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University of Copenhagen film student Patrick Sølberg wins funding and support from the Danish Film Institute
Five minutes to pitch a movie to an audience, capturing their attention and leaving them wanting more.
That is the key to being a filmmaker, and is exactly what Patrick Sølborg did in the Odense International Film Festival’s ‘Pitch Me Baby’ competition with his mockumentary A Wolf at the Door. Patrick’s prize comprises a DKK 30 000 award and professional support from Filmværkstedet (‘The Film Workshop’) at the Danish Film Institute.
”In the film, I am trying to ‘create’ my father through an actor,” says UCPH student and filmmaker Patrick Sølberg. ”Most people can relate to how you see your parents in a different light when you get older, and have to get to know them in a new way. They [the jury, ed.] liked that I took something personal, almost universal.”
Patrick is completing a master’s in film studies at UCPH, but has a background in cultural studies. He feels that this gives him an advantage in his films.
”I think I have a little less knowledge about actual filmmaking,” says Patrick, ”I come from cultural studies, with more of an anthropological view that has taught me to look at the world in a more analytical way.”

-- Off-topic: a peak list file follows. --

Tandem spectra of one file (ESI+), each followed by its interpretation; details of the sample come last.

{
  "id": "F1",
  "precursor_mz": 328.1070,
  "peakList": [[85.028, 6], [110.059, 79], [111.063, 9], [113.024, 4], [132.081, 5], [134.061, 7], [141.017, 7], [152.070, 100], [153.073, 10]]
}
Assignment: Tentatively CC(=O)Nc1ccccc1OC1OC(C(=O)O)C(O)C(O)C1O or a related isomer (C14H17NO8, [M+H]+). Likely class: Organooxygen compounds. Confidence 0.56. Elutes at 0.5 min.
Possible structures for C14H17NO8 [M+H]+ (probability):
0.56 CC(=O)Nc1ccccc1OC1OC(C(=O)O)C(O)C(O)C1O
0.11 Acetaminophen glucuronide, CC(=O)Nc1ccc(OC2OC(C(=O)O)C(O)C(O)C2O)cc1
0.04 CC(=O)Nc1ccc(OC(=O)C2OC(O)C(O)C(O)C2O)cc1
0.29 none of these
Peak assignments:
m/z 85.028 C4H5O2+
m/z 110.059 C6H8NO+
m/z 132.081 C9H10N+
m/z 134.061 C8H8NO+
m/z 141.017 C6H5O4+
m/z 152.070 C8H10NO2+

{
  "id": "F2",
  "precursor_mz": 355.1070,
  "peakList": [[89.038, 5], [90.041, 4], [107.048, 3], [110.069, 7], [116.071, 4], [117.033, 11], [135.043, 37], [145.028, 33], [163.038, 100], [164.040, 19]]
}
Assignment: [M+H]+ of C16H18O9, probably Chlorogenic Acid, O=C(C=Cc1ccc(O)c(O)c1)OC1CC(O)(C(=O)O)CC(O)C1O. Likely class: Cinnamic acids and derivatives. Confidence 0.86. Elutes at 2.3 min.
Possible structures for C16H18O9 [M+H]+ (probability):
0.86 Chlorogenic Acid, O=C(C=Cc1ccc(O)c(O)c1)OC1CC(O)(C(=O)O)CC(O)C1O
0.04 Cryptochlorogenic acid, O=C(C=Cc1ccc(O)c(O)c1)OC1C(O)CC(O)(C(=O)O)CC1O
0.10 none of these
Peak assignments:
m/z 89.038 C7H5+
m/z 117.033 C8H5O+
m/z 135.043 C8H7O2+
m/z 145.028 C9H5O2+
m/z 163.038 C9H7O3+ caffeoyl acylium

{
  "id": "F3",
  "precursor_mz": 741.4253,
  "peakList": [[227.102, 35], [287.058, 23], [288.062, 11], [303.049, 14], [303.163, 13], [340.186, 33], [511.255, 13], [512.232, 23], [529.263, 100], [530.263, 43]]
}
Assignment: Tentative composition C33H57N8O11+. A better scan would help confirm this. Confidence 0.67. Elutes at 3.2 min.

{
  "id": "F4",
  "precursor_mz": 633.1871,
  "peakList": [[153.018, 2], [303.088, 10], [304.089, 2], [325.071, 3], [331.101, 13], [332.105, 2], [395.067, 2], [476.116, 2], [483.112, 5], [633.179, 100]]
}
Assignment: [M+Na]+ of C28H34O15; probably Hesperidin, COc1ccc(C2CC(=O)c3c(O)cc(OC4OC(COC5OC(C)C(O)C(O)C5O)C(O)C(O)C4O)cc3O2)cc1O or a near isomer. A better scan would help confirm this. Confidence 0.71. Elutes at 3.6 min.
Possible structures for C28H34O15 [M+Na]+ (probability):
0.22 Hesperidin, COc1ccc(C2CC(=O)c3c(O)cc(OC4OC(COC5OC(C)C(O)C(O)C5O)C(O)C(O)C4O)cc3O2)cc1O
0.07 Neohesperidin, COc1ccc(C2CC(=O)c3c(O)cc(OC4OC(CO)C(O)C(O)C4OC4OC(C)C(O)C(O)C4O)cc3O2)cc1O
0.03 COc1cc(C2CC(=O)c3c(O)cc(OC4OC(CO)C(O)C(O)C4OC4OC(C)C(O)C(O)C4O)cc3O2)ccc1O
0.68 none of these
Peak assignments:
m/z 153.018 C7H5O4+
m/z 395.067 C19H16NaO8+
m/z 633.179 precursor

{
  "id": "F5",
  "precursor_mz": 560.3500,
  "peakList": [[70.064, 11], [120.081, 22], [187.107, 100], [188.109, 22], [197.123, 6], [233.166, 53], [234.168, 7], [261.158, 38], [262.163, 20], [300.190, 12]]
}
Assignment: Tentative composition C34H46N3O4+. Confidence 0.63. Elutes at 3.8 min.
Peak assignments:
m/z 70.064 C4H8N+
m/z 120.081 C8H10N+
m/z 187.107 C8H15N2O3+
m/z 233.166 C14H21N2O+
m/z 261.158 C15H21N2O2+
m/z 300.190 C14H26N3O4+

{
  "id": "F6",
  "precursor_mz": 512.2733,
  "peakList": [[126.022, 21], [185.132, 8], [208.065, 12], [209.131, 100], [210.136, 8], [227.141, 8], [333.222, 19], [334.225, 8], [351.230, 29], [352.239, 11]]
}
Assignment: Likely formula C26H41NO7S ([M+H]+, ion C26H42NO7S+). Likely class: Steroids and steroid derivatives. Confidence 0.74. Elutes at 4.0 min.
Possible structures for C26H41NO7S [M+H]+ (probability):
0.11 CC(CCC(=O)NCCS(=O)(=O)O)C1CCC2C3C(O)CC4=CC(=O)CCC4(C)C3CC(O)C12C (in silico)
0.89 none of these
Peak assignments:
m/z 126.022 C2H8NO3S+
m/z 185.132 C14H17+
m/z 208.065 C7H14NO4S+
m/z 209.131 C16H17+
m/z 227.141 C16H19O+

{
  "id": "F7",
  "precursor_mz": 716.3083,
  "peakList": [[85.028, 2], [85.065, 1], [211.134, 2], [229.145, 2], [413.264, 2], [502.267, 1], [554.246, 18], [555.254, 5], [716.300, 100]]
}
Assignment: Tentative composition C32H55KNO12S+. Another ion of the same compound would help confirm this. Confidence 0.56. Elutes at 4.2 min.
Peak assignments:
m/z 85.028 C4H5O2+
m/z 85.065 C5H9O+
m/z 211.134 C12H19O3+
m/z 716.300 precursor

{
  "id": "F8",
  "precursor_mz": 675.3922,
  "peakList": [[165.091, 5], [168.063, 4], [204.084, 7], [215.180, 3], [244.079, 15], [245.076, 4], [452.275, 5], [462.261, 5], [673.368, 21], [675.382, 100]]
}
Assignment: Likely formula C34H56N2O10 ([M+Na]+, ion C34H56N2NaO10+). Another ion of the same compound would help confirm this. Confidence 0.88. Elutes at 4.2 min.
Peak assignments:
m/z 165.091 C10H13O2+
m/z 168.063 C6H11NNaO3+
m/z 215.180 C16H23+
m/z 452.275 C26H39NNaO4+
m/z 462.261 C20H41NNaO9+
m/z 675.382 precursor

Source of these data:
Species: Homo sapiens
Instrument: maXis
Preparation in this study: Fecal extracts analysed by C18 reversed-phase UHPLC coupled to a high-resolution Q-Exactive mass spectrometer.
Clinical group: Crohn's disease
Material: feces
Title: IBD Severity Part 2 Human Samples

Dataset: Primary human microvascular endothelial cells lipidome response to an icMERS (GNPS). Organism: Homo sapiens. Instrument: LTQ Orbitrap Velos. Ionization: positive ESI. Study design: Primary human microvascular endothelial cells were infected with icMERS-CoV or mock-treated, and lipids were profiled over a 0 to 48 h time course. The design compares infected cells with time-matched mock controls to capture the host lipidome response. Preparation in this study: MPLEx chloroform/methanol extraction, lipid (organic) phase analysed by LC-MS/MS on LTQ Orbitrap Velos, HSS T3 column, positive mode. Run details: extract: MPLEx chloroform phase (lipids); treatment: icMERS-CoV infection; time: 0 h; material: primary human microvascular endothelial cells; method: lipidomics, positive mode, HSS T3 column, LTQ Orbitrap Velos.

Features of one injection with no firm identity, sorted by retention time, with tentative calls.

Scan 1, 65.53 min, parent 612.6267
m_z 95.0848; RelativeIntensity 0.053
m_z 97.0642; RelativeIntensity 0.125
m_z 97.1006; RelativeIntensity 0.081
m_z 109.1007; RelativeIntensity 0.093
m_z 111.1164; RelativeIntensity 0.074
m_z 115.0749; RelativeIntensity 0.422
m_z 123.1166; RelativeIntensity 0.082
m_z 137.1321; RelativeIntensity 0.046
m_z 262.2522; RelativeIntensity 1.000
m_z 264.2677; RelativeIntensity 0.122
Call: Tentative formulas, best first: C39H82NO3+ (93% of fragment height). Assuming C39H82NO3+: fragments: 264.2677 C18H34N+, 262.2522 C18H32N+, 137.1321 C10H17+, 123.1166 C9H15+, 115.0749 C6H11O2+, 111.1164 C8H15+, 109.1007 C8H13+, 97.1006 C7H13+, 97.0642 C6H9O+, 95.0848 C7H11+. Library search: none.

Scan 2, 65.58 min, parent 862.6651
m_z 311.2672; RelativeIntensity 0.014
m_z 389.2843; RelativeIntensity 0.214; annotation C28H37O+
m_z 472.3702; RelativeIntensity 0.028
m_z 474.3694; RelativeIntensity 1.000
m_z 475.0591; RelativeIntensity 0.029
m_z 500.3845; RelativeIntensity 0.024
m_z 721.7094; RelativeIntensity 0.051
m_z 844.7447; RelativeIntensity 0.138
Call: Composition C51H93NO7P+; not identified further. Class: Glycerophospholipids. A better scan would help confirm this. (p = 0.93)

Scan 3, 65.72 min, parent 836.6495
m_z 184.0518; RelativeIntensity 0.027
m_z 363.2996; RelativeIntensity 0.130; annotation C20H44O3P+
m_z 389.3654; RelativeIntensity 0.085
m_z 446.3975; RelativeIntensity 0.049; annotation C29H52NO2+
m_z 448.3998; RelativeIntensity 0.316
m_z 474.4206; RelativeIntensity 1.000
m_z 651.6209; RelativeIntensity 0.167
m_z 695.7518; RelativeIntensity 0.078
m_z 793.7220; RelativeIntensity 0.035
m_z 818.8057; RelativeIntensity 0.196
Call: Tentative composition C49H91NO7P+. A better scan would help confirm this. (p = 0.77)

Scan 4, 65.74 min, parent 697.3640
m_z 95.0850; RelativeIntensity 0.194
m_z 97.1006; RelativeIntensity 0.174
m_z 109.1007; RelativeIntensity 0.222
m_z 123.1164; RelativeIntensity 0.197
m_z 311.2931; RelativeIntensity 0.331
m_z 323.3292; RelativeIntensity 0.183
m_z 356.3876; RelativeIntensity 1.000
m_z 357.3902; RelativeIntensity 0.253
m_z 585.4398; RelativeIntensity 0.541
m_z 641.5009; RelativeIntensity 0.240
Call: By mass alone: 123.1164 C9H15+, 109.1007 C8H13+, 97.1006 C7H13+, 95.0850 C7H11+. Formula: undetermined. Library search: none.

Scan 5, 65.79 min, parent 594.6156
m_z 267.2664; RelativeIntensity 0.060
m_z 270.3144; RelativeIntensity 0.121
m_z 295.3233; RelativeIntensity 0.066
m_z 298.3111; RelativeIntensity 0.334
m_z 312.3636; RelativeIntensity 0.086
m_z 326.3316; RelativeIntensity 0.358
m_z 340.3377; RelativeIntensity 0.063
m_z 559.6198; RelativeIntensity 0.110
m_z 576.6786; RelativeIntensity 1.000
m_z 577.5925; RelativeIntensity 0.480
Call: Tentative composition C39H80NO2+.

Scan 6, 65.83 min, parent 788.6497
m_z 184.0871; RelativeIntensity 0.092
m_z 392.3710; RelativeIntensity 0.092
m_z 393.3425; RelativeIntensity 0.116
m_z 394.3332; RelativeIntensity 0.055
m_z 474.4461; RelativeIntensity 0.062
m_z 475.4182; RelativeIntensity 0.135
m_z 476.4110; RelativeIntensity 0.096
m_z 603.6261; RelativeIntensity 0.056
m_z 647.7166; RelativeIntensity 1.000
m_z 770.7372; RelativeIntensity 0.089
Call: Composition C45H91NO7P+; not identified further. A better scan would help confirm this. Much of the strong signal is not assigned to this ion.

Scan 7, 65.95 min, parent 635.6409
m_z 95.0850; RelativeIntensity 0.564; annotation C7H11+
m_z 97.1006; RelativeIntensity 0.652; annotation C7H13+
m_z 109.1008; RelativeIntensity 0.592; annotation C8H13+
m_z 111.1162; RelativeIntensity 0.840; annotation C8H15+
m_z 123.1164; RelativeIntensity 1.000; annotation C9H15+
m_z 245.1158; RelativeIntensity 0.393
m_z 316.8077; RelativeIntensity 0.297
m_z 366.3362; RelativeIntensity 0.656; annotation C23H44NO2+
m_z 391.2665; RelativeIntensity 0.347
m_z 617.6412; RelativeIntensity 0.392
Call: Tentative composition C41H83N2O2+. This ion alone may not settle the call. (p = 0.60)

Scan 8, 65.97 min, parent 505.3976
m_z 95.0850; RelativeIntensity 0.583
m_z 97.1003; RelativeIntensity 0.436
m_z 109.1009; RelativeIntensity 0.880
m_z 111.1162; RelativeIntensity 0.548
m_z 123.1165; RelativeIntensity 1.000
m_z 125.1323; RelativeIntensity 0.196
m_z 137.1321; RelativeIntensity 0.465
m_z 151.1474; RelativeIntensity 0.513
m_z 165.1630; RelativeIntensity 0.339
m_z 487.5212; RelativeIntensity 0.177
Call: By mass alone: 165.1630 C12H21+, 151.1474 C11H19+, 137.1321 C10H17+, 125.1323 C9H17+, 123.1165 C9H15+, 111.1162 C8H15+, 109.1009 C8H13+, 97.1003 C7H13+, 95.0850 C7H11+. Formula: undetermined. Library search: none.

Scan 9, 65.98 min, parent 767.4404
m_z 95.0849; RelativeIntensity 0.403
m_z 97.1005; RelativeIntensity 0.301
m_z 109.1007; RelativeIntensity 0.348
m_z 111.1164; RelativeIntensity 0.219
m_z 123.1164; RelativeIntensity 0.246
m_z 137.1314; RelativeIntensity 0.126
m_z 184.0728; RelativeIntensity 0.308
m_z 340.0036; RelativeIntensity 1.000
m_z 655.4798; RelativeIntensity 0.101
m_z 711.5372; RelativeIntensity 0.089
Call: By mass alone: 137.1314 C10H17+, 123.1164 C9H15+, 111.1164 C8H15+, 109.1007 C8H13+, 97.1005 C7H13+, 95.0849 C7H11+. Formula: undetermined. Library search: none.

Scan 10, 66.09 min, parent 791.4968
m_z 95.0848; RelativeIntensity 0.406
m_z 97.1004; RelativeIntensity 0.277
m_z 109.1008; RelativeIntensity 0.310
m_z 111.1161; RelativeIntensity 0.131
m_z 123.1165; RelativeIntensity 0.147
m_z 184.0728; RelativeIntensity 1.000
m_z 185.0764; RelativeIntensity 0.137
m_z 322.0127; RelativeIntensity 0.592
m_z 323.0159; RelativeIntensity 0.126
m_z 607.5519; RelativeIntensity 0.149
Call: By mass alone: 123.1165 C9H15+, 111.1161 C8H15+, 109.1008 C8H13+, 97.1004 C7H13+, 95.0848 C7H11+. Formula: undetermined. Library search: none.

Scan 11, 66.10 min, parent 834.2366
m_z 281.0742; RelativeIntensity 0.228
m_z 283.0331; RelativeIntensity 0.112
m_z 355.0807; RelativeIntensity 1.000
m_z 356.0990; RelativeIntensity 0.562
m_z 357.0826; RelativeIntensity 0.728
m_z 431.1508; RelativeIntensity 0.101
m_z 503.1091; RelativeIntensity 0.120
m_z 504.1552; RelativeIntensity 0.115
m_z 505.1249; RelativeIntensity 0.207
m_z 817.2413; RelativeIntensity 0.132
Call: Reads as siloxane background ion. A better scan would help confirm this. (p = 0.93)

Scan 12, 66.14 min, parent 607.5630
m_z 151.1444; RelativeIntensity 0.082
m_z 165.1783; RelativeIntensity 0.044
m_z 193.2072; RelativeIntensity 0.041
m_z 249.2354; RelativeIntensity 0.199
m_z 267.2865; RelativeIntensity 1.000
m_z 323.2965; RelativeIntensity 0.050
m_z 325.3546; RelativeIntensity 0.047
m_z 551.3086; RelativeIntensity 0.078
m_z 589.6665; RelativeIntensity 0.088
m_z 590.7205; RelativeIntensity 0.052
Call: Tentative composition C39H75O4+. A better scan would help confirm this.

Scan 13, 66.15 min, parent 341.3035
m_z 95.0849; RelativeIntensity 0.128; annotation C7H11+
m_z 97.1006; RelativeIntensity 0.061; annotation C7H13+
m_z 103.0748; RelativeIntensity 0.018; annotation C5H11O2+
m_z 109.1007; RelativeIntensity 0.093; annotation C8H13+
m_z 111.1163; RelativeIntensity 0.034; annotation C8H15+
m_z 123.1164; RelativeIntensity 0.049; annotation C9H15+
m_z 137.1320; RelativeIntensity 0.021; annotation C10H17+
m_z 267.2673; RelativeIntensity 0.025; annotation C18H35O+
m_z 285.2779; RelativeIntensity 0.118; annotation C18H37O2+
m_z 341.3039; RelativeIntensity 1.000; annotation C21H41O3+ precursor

”It’s a bit of a new way to picture film,” says Patrick, ”it is more surrealistic because I will not interact with my real father, but instead with an actor. The actor will interview my family, and create my father’s image, like a modern Frankenstein. It shows that nothing is black and white, it is a lot about how we create characters.”
His favourite course at UCPH was called ‘the precarious aesthetic’, looking at visual elements that have a dangerous, or uncertain feeling. This is demonstrated in his film work.
Patrick credits his big break to Filmværkstedet (The Film Workshop), who help film talent by providing access to professional support and production equipment.
”It’s a really great place to start if you have no experience in film. It is a workshop where anyone can come in off the street, no experience at all,” says Patrick, ”You don’t necessarily have to be good at making movies, you just have to have a lot of passion and good ideas.”
Although Patrick has one year left in his studies, he has future plans to become a director and a scriptwriter. ”Now that I have gotten my foot in the door at Filmværkstedet, that is where I am going to put my focus,” he says.
So, is it talent or passion that is most important for making films? See our previous article Career in Film: Not all about the degree for another look at passion versus technical training in the film industry.
And watch a clip from Patrick’s previous project The White Man Shootings here:[video:https://www.youtube.com/watch?v=eDPzpP5R0Wg width:525 height:390 align:center]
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